Chaos Isn’t a Ladder, It’s a Caucus in Iowa
What went down: The Iowa Democratic Party enacted new rules this year to address concerns over transparency after the 2016 election results were razor thin. (Hillary Clinton earned 49.9% of delegates to Bernie Sanders’ 49.6%.)
Those new rules — plus the introduction of an unregulated app through which votes could be reported from each caucus — only created chaos.
There were reports that some caucus leaders couldn’t get the app to work; they were left on hold anywhere from 30 minutes to two hours with the hotline they were supposed to use to report issues with it, or report via telephone rather than the app.
“We found inconsistencies in the reporting,” a party statement said. “In addition to the tech systems being used to tabulate results, we are also using photos of results and a paper trail.”
The statement said the snafu, which left cable anchors with hours to fill and nothing to say, was “not a hack or intrusion.”
It is hard to imagine the Democratic Nomination process getting off to a worst start. All the conspiracy theories were just injected with steroids, there will be no clarity that usually winnows the field after Iowa down, none of the candidates can credibly declare victory to buoy their further efforts, and the Democratic Party as a whole has embarrassing optics to deal with.
And then there is the longsuffering people of Iowa who are abused both by a national press corps and candidates hounding them one out of every four years: It’s not cute anymore, writes Tim Alberta in Politico.
There can be no doubting it now, not after so many years spent in the crosshairs, not after active presidential candidates began challenging its privileged position atop the nominating calendar, and certainly not after Monday night’s debacle that left seven candidates and millions of viewers waiting for results that never came: Iowa’s reign is over.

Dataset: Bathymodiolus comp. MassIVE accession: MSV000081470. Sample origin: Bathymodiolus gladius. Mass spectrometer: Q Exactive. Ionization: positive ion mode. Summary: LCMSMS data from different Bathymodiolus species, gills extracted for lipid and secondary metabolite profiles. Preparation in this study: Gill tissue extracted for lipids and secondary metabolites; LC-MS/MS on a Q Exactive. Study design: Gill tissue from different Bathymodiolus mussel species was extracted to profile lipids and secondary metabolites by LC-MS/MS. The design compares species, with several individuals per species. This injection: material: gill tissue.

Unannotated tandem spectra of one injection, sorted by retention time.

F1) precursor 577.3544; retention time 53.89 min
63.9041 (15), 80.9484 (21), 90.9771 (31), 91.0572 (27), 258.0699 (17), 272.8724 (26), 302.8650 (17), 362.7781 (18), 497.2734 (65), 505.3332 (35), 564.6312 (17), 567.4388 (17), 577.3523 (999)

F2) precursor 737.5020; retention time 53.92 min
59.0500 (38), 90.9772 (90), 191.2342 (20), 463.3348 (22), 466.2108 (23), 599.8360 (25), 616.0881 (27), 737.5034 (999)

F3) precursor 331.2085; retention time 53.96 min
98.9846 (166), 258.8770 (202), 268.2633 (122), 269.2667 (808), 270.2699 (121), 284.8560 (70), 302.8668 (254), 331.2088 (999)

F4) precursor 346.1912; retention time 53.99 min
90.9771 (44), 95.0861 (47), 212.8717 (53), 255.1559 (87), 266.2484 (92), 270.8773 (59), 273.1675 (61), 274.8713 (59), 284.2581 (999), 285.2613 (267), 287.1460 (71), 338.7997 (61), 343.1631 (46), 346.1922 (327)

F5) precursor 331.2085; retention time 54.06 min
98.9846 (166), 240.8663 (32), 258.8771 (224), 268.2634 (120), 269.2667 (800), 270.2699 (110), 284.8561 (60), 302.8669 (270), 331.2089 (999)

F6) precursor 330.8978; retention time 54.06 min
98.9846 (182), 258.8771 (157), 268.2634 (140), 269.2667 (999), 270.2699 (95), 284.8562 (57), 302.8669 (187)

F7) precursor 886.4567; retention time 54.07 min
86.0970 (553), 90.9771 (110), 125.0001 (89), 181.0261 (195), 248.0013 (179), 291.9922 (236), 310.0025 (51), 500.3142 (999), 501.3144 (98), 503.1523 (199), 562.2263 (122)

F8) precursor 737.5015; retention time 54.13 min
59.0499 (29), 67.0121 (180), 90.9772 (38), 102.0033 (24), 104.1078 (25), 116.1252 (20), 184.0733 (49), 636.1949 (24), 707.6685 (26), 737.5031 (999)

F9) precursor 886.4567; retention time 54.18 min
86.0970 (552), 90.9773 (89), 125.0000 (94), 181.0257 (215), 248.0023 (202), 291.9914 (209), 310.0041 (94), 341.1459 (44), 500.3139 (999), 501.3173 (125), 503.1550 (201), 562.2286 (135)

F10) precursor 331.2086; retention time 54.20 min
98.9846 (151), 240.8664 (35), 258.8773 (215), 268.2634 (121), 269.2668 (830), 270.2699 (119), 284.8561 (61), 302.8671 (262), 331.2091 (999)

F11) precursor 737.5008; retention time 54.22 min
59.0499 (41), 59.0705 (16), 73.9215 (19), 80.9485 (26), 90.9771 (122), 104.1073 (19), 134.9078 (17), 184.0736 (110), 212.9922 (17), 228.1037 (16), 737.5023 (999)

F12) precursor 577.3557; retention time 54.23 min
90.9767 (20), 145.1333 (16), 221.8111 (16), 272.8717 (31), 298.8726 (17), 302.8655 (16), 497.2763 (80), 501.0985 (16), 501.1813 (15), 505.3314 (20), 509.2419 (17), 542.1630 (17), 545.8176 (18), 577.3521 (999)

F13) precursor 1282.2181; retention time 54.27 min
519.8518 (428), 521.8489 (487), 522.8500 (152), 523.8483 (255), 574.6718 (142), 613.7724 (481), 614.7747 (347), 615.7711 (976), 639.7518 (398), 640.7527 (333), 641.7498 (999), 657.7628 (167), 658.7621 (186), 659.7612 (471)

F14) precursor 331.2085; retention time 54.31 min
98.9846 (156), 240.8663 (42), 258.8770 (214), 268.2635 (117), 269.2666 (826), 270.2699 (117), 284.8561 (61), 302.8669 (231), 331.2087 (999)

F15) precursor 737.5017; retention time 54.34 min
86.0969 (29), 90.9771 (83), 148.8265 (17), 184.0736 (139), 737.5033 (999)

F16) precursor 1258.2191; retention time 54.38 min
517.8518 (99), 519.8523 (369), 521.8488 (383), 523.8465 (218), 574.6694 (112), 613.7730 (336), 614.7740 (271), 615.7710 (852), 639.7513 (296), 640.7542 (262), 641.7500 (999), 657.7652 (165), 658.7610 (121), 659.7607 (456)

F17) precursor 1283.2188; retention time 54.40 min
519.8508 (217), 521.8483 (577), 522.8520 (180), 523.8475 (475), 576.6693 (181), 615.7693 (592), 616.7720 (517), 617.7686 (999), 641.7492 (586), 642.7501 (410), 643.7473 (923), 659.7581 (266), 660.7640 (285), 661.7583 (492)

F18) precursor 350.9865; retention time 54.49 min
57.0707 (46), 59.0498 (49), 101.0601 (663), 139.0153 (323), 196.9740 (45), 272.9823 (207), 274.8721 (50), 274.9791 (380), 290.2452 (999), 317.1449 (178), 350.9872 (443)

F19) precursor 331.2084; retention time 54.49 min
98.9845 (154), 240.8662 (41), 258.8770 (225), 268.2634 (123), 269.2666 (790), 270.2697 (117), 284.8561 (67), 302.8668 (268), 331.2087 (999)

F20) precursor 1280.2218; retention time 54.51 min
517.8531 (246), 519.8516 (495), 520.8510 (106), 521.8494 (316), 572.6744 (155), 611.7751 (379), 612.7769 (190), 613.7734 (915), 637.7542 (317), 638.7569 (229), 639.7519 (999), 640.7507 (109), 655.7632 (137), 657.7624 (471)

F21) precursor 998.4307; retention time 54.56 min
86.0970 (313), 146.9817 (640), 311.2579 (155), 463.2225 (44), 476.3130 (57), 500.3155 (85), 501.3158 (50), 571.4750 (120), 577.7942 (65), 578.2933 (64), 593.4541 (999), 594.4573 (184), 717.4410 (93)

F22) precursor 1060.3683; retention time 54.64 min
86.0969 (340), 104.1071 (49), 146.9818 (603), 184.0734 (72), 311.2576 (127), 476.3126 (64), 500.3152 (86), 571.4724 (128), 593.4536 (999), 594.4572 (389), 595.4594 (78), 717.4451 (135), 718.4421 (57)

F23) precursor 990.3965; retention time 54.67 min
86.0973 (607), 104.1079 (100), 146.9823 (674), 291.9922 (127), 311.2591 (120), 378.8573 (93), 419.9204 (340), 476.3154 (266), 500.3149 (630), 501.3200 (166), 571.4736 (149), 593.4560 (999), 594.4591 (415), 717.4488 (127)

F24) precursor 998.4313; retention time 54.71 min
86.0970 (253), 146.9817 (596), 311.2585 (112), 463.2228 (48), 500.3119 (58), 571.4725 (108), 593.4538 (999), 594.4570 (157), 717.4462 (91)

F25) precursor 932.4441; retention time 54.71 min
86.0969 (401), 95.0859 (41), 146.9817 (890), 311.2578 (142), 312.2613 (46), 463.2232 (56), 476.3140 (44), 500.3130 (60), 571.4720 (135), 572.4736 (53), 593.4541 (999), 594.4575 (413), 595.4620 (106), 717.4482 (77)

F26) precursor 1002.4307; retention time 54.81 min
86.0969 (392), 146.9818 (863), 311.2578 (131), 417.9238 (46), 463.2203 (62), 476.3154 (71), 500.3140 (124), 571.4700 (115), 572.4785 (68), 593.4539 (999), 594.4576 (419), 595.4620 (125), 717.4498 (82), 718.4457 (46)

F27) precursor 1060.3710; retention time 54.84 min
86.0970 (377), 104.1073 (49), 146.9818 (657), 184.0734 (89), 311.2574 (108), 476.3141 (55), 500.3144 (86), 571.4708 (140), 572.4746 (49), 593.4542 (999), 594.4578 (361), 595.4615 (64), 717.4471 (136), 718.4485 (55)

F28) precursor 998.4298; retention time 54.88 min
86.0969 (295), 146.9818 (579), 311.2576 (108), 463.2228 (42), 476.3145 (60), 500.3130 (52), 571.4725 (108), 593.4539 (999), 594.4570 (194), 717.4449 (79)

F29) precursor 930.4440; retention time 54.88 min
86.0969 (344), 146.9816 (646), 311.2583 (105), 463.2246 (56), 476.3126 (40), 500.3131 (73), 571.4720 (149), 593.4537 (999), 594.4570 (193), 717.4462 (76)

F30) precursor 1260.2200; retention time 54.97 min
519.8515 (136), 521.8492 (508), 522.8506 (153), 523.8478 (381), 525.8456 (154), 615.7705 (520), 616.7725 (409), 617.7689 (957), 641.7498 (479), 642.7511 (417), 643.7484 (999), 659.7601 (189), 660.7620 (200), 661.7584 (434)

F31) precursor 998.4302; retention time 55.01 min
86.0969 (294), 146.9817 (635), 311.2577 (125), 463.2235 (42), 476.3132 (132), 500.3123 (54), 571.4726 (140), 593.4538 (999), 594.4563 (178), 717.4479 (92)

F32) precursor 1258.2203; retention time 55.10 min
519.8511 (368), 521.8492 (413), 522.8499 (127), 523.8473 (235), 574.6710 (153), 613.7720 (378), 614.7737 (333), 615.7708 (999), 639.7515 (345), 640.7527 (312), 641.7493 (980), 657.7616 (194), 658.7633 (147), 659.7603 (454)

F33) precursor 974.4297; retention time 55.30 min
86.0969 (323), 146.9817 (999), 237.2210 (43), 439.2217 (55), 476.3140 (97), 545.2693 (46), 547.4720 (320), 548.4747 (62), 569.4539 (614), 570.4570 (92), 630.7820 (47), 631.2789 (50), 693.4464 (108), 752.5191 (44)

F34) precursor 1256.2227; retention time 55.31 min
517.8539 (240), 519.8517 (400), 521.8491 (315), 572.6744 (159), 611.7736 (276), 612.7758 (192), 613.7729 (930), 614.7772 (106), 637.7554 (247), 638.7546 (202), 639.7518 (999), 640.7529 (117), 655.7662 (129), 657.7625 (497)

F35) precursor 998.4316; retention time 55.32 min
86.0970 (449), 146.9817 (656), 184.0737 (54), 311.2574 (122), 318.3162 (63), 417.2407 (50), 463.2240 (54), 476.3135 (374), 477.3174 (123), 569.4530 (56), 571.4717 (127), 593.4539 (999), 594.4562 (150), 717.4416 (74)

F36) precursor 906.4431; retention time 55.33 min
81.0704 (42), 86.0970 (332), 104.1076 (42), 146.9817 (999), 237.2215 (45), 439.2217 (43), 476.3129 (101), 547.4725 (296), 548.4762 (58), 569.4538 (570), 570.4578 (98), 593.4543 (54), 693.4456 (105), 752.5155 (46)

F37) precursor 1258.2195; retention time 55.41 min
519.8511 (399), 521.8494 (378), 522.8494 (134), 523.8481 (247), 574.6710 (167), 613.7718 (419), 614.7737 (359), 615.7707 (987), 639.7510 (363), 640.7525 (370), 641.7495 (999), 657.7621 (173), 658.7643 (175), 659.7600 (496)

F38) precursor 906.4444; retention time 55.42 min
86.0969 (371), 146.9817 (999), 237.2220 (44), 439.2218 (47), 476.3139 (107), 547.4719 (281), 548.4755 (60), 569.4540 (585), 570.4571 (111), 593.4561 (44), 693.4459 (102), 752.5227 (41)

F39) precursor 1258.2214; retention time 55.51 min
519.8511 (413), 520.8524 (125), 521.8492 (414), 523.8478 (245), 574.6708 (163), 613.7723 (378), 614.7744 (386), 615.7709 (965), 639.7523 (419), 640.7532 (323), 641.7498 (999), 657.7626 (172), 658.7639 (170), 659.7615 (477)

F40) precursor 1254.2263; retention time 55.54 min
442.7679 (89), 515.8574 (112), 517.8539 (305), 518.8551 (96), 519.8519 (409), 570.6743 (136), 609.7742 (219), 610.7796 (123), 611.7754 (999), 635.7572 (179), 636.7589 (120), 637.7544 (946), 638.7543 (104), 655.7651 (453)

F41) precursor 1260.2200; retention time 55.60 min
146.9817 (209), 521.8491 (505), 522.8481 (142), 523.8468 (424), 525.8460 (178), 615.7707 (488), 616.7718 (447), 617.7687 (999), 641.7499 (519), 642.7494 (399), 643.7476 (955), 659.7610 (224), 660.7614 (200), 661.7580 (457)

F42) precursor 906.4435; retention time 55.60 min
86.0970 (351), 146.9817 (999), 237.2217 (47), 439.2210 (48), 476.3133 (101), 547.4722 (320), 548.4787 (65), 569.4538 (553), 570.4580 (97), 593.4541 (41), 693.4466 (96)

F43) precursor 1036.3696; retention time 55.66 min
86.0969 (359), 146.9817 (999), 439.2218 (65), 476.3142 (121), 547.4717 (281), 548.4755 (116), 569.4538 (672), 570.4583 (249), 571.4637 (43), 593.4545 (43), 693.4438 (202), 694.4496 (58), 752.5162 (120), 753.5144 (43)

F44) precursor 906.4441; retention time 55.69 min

Oh, sure, the state and its fabled caucuses may live on in some ceremonial capacity, perhaps clinging to a sort of emeritus role in the earlier stages of the nominating season. Presidential candidates will still pay occasional homage to the state, observing the time-worn traditions of tractor shows and food on a stick, unwilling to ignore a place and a people that have been so central to the making of the modern American presidency.
But Iowa won’t go first. It can’t go first. Not anymore.
The disaster that unfolded here Monday night—improper recording of results, failed transmission of precinct tallies, botched management of the voting procedures themselves—will leave no recourse for the national parties. Iowa’s blood has been in the water for years, its sacred-cow status a source of resentment for states like Florida and Michigan that claim to be more representative of the nation. Iowa has survived, cycle after cycle, on the strength of strategic alliances, none more critical than between the Democratic and Republican parties in the state, each one recognizing that one’s failure could doom the tradition clung to by both.
There have been close calls before, but nothing approaching the catastrophe of Feb. 3, a date that will be remembered as the beginning of Iowa’s end after a nearly half-century-long run kicking off the presidential primary process. As it became clear in the twilight hours of Monday that Democrats would not produce timely, trustworthy numbers by which to judge the candidates after two years of campaigning in the state, it was equally obvious that Iowa’s day of reckoning had arrived.
“This will probably be the last caucus we’ll have to worry about,” David Yepsen, the longtime Des Moines Register scribe and dean of the Iowa press corps, wrote on Twitter.
With the State of the Union tonight, impeachment conclusion tomorrow, and New Hampshire — suddenly given new life as important again — a week away, folks only spectating the national news cycle will move off this relatively quickly. But for Iowa and the Democratic Party apparatus this is going to smell and smart for a long time, and be fodder for everyone unhappy with however 2020’s primary turns out to point to on how the whole thing was rigged/mismanaged/whatever.
What a mess. And Iowa and the Democratic Party have no one but themselves to blame for it.